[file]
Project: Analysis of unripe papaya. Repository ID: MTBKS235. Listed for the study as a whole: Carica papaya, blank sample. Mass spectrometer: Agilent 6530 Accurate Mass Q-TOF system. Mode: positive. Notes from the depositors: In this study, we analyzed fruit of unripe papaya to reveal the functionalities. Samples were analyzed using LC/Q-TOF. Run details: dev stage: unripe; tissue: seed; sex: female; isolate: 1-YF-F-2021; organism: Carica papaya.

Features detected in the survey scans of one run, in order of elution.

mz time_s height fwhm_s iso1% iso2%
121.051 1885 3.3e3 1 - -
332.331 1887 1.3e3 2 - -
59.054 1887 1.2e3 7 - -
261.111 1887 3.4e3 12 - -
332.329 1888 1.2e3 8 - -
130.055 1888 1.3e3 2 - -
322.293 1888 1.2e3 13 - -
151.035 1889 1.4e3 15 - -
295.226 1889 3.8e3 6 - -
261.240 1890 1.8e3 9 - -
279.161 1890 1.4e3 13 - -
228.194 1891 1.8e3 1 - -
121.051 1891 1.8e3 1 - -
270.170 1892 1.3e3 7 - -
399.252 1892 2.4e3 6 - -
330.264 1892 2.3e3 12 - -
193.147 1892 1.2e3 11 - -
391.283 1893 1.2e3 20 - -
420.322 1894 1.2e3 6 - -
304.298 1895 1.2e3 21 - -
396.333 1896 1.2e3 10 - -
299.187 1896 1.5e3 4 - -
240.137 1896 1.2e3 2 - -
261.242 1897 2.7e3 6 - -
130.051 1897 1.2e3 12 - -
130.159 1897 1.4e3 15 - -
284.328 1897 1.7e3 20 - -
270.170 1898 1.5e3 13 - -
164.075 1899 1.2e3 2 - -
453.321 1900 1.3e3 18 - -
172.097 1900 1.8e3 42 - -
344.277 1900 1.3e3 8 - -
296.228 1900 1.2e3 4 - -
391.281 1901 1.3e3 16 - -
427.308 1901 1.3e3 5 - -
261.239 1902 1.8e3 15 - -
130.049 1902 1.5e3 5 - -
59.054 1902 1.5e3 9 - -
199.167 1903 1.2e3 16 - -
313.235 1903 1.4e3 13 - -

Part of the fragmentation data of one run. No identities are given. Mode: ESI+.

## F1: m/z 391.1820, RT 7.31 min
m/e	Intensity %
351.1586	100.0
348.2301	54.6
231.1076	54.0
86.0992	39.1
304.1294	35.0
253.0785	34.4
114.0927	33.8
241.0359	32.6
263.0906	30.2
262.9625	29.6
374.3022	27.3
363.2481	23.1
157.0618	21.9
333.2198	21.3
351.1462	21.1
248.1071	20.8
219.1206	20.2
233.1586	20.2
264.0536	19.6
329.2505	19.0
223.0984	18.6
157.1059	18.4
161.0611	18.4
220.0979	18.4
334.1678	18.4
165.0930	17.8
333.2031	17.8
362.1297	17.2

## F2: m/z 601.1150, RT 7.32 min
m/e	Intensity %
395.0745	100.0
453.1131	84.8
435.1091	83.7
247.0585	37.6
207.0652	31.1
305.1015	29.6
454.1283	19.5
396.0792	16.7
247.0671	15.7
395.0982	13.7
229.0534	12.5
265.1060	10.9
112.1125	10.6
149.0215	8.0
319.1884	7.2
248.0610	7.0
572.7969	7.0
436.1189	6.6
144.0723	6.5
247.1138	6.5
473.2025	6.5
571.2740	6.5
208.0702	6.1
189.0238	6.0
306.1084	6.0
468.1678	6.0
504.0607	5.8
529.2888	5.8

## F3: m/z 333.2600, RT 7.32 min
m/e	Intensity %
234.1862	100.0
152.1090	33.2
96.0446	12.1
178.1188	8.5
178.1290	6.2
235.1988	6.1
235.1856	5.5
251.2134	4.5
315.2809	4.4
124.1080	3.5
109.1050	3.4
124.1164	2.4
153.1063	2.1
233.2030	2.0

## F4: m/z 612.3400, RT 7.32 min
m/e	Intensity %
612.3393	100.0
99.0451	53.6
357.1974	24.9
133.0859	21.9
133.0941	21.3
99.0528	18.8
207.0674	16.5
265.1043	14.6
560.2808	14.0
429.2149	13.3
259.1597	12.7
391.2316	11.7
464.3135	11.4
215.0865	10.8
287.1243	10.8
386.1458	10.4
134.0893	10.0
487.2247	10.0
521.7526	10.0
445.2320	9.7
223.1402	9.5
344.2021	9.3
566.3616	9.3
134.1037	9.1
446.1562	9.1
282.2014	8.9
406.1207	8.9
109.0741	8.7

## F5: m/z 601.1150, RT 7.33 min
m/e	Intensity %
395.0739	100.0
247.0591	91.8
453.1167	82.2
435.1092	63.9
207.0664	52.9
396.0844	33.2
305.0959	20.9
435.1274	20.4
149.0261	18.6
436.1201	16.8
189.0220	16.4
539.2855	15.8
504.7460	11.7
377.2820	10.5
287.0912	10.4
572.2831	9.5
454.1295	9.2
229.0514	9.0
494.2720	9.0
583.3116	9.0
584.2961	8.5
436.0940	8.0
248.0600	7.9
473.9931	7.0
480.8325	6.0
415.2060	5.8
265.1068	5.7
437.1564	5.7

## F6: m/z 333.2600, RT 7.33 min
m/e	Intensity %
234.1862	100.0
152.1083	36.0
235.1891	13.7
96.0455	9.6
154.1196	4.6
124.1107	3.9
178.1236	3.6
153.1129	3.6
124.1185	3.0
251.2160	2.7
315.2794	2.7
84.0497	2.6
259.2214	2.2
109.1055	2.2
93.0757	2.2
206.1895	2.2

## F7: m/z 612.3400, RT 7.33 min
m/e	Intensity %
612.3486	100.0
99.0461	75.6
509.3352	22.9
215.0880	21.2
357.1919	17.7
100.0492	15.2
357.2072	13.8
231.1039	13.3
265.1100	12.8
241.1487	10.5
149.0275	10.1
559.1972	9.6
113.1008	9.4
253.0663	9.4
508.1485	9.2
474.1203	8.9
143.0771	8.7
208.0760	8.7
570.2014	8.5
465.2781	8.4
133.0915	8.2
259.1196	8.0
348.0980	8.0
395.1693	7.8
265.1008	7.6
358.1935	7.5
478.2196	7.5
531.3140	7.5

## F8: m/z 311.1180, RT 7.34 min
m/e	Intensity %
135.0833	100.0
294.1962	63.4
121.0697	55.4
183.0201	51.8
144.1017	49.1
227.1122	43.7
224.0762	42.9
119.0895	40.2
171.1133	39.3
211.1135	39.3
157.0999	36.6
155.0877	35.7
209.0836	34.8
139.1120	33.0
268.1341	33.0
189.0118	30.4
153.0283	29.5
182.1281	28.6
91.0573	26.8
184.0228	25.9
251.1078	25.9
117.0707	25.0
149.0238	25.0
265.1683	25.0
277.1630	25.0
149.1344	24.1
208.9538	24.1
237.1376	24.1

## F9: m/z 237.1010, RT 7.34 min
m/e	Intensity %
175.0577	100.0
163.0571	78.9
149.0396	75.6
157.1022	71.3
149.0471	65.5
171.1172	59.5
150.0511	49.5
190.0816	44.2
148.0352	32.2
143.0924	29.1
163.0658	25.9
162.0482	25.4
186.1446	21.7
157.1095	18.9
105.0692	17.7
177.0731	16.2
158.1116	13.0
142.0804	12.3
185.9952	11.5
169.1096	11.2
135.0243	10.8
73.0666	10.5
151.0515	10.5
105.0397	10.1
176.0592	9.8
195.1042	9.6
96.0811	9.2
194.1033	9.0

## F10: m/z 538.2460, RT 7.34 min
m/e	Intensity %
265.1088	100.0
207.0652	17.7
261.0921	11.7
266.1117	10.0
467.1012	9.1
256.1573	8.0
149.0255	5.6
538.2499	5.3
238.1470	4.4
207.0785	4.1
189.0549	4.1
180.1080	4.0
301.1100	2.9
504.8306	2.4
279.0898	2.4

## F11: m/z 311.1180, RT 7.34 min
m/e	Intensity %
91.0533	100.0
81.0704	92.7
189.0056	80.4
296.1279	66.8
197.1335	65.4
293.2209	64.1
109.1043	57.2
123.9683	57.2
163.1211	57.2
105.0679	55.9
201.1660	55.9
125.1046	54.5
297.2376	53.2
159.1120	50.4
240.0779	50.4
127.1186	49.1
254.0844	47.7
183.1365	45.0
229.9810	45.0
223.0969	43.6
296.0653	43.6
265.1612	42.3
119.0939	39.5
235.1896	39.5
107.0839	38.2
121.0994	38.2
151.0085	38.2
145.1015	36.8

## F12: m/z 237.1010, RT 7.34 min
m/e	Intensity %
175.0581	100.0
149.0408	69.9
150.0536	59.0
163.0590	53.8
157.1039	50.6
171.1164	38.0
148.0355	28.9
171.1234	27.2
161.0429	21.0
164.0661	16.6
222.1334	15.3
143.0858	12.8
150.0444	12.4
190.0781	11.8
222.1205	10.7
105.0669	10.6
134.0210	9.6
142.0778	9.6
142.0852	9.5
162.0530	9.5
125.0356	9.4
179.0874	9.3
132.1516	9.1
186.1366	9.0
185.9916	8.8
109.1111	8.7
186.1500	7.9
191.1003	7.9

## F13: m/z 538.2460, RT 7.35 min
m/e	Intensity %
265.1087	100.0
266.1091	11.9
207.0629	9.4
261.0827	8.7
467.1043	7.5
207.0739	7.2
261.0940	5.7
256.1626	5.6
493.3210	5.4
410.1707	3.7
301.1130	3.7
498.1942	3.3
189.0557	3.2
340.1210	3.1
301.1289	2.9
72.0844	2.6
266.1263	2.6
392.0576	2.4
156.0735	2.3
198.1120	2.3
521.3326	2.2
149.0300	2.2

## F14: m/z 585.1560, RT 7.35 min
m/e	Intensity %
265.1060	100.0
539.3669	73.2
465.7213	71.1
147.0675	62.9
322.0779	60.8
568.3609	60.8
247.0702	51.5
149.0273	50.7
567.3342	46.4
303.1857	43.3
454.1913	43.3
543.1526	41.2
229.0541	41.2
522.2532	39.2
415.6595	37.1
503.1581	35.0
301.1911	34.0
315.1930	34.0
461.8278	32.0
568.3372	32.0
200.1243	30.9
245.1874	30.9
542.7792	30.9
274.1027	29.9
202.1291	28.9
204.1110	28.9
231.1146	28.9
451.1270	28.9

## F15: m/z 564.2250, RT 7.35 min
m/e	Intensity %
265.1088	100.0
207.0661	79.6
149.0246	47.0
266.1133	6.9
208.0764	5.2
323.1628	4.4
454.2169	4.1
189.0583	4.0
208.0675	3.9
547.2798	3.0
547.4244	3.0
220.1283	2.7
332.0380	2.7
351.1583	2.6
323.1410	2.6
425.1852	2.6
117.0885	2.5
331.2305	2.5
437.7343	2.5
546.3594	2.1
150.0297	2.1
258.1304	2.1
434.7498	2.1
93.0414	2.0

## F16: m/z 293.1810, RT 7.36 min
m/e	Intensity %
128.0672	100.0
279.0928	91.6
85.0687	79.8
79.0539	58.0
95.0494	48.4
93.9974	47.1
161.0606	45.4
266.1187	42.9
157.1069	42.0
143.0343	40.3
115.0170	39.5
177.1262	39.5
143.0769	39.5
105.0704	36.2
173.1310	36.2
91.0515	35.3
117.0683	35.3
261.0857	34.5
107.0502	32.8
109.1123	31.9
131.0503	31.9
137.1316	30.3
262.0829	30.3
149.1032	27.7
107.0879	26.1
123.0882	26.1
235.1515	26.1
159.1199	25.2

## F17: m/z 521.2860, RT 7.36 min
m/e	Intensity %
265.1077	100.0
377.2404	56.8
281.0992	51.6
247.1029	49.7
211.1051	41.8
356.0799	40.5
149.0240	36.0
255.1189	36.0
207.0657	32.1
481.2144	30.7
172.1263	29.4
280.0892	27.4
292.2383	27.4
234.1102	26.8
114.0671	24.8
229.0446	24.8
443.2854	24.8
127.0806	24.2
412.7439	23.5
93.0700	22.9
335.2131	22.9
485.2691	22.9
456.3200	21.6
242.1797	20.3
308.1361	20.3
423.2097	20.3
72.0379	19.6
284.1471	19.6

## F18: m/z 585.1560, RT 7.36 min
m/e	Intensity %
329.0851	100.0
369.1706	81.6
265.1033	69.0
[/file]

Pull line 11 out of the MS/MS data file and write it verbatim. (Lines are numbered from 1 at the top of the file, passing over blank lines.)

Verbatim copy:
151.035 1889 1.4e3 15 - -